I’m a Man, Not a Lad

If “lad mags” are correct, my attraction to women is bordering on the unnatural.

One thing I have found out recently is that, despite my maleness, I do not qualify in any way, shape or form as a “guy” or a “lad”. The reason, it would seem, is little to do with my own failings but rather to do with my relationships with women.

Reading or watching media targeted at me, a heterosexual male fitting neatly into the 18-34 age range demographic, can often make me feel uncomfortable – there are a glut of magazines, films and television shows which suggest that my interest in women is bordering on the unhealthy. The reason for this, it seems, is that I am generally interested in women as people, characters and personalities rather than just for their cleavages and their sex lives. This feeling, it would seem, is not shared by the journalists and editors of UK “lad’s” magazines, such as Zoo or Nuts, which will discuss one topic and one topic only with women: sex. Whilst men throughout their pages can be game designers, sportsmen, comedians, musicians, or anything they put their mind to, the women represented within are solely there to model various states of undress and spout unchallenging banalities which can be neatly summed up by, and progress no further than, (genuine) pull quotes such as these: “Christmas is the sexiest time of the year!” and “Frankie’s new boobs are lovely.”

One of many things I have been blessed with in my life is I have has always had strong and interesting women around me; the kindest mother imaginable, a Grandmother who moved across England throughout the war to help others, a partner who, until my arrival, was doing an incredible job as a single parent to two beautiful children whilst also being a director at her own company, and her four year old daughter who is, without a shadow of a doubt, the funniest person I have ever met. I’ve known ladies who have moved from Zimbabwe to become journalists, South Koreans who have come to England to study business, friends who have gone to Japan to teach, American scientists, Scottish honey makers – all passionate and wonderful ladies who have taught me so much on not just a range of specialized and specific topics but also about the world at large too and, as such, have helped me understand further my place within it. Yet it would be possible, if one were to take the pages of men’s magazines as gospel, to read Nuts, Zoo, FHM and Loaded for a decade and, whilst in this sheltered zone, not experience one single interesting or fascinating member of the opposite sex.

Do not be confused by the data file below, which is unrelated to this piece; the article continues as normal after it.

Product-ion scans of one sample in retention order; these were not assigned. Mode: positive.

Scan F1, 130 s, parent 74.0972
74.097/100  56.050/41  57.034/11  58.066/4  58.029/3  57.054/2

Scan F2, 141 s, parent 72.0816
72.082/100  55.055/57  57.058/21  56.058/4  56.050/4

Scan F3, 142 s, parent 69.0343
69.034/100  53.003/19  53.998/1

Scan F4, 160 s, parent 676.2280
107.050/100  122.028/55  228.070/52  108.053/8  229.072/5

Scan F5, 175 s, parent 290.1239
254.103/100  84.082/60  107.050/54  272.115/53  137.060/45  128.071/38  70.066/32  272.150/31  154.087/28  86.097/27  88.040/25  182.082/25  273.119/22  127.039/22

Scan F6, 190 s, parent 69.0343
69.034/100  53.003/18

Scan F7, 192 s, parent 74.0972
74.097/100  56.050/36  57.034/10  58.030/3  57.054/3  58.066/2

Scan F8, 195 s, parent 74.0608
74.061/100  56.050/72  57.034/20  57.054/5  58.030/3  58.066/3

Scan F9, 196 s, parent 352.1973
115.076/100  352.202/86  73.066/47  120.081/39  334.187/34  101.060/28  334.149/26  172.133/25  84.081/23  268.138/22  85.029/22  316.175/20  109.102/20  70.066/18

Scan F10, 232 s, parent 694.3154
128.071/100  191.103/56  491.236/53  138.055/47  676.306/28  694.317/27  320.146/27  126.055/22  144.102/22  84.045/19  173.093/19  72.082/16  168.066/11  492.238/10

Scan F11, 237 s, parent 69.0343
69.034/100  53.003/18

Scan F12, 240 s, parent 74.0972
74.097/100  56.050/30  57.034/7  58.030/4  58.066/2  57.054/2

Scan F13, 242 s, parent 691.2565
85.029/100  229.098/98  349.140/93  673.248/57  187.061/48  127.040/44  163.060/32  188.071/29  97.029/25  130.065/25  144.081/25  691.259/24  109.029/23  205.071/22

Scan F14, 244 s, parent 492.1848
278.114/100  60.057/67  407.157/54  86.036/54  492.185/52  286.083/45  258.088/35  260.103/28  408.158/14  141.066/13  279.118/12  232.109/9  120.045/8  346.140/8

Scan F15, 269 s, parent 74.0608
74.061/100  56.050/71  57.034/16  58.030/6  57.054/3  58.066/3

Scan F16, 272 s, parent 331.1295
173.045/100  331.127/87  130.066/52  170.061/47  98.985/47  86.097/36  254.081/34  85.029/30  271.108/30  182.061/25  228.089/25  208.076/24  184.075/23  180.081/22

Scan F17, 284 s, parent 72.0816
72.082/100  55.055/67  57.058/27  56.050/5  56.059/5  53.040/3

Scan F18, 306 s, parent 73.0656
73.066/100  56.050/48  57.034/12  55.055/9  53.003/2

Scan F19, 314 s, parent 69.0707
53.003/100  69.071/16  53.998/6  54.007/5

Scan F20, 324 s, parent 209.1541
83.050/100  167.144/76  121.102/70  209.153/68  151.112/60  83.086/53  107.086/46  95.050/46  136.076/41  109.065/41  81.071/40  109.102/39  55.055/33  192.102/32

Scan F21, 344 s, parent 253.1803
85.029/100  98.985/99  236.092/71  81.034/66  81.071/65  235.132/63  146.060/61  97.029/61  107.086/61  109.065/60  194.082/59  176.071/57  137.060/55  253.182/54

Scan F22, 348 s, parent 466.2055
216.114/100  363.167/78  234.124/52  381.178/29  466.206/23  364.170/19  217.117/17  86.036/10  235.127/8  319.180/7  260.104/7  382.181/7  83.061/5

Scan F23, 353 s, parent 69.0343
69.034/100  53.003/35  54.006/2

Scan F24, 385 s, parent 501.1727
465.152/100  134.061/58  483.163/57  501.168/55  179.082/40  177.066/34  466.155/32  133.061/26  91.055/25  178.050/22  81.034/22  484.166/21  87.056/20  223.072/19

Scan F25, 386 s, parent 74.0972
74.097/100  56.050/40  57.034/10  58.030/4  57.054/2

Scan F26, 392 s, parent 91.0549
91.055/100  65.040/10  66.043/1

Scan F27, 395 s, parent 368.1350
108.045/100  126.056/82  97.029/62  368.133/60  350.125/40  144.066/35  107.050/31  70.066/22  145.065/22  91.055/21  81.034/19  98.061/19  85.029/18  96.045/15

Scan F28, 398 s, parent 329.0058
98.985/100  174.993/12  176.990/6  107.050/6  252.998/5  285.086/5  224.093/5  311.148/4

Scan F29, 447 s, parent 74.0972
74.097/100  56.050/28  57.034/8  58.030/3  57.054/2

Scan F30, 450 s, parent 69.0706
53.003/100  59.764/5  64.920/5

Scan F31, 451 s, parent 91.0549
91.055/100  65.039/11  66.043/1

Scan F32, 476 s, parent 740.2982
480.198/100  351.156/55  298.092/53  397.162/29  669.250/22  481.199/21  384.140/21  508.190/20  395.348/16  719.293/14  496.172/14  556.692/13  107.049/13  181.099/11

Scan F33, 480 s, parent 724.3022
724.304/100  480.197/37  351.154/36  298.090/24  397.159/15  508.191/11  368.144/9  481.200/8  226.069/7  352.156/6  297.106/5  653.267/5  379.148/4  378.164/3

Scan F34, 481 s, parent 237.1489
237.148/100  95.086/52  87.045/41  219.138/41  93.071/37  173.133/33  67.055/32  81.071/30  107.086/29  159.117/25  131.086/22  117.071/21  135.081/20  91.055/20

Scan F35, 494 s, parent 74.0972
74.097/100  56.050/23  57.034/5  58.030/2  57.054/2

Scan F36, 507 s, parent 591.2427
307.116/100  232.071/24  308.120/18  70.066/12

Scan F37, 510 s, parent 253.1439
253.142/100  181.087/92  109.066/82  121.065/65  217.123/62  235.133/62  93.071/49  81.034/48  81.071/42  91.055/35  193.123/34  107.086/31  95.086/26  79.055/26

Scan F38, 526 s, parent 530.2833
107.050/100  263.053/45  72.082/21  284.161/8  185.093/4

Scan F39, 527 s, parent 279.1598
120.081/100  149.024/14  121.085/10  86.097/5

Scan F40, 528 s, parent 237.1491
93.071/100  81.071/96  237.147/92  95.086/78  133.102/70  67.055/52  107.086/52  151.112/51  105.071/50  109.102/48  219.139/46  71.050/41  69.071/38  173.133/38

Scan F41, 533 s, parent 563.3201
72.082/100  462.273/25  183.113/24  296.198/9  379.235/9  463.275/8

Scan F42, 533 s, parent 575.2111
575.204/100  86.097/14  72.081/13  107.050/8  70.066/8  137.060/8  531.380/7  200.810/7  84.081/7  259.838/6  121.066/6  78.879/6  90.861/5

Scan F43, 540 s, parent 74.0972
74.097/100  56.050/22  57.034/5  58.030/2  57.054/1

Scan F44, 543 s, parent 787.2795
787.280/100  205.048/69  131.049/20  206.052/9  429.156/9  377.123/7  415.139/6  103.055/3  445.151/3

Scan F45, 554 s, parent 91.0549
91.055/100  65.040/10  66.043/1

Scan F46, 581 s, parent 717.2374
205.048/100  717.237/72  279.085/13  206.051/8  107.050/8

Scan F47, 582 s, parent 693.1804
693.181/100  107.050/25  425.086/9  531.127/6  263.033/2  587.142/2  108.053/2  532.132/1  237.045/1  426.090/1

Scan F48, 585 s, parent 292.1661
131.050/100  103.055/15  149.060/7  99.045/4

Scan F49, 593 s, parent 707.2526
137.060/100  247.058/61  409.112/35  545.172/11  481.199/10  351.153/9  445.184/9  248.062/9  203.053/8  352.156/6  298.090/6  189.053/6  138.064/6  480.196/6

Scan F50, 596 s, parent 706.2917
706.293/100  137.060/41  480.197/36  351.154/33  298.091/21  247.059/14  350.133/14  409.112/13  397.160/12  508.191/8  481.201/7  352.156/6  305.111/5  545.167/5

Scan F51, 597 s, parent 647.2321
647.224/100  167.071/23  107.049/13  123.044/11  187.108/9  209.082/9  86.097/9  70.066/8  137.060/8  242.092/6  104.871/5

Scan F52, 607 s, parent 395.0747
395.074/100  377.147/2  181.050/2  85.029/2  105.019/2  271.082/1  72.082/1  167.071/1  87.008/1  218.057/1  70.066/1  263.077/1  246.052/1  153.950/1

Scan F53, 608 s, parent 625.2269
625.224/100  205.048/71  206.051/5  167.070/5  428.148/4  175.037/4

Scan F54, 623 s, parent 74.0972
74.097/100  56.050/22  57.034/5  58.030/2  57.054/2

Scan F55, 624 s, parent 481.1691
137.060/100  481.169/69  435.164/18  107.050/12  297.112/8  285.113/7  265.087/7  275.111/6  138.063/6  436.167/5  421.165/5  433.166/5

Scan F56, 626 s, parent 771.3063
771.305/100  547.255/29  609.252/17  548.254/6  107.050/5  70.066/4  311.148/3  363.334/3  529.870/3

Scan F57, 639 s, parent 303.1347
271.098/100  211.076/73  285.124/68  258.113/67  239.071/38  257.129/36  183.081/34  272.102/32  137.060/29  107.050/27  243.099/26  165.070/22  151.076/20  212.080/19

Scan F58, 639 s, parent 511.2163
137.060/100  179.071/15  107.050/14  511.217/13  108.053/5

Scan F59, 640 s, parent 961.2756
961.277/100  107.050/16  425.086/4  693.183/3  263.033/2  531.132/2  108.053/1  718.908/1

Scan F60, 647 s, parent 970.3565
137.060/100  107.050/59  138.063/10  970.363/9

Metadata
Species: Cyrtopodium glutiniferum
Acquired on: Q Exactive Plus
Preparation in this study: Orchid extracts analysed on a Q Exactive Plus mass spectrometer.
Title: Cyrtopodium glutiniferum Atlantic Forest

As a male, these magazines expect of their readers, of which, as noted above I fit perfectly into their target demographic, to share their values which can be neatly summed up by the phrase “being a lad” or a “bloke”. The UK’s FHM even has a “bloke” test each month which, I guess, I’m proud to say I scored incredibly lowly on; points are rewarded for answering positively to questions such as: “Have you ever been sick on a girl’s shoes?” To be a “bloke” comes with the understanding that men are active – they drive, they play sport, they make jokes, they do things. Conversely women, in the eyes of “blokes”, are passive—they’re there solely to be looked at, and have things done to them including, it would seem, having their shoes vomited on by “lads”. My worldview, one in which women can be so much more than their bra size, is at odds with lads’ mags ideologies and, due to this, I’d like to denounce my “guy-hood” or “bloke-hood” (if I ever had this in the first place) and issue a call to arms instead to all males out there who, like me, are bored of the idea that women’s only contribution to society can be posing in underwear.

The reason I do this is, in part, due to my belief in the feminist cause but also, at a much simpler, smaller and selfish level, I’m incredibly bored of the lazy media that is created for me and fellow men of my generation. I believe that we owe it to ourselves, as well as the ladies who aren’t given a voice in lad’s mags, to be the best men we can be – men, unlike “lads”, recognize how wonderful, weird, complex and fascinating women can be and we are interested in what they have to say. We’re not like self-centered blokes, who fantasize solely about women as two dimensional sex objects, in that we realize not all women are exclusively passive to our desires and their conversational pallet can extend much further than boob jobs and, ultimately, we don’t have entitlement to simply objectify them and subject them to our juvenile behaviors or pre-conceived notions. For those who take a moment to listen, it is more often than not the case that hearing women express their own fantasies, beliefs, hopes, dreams and ideas is much more illuminating and worthwhile than having the infantile ideologies of misogynistic males projected on to them.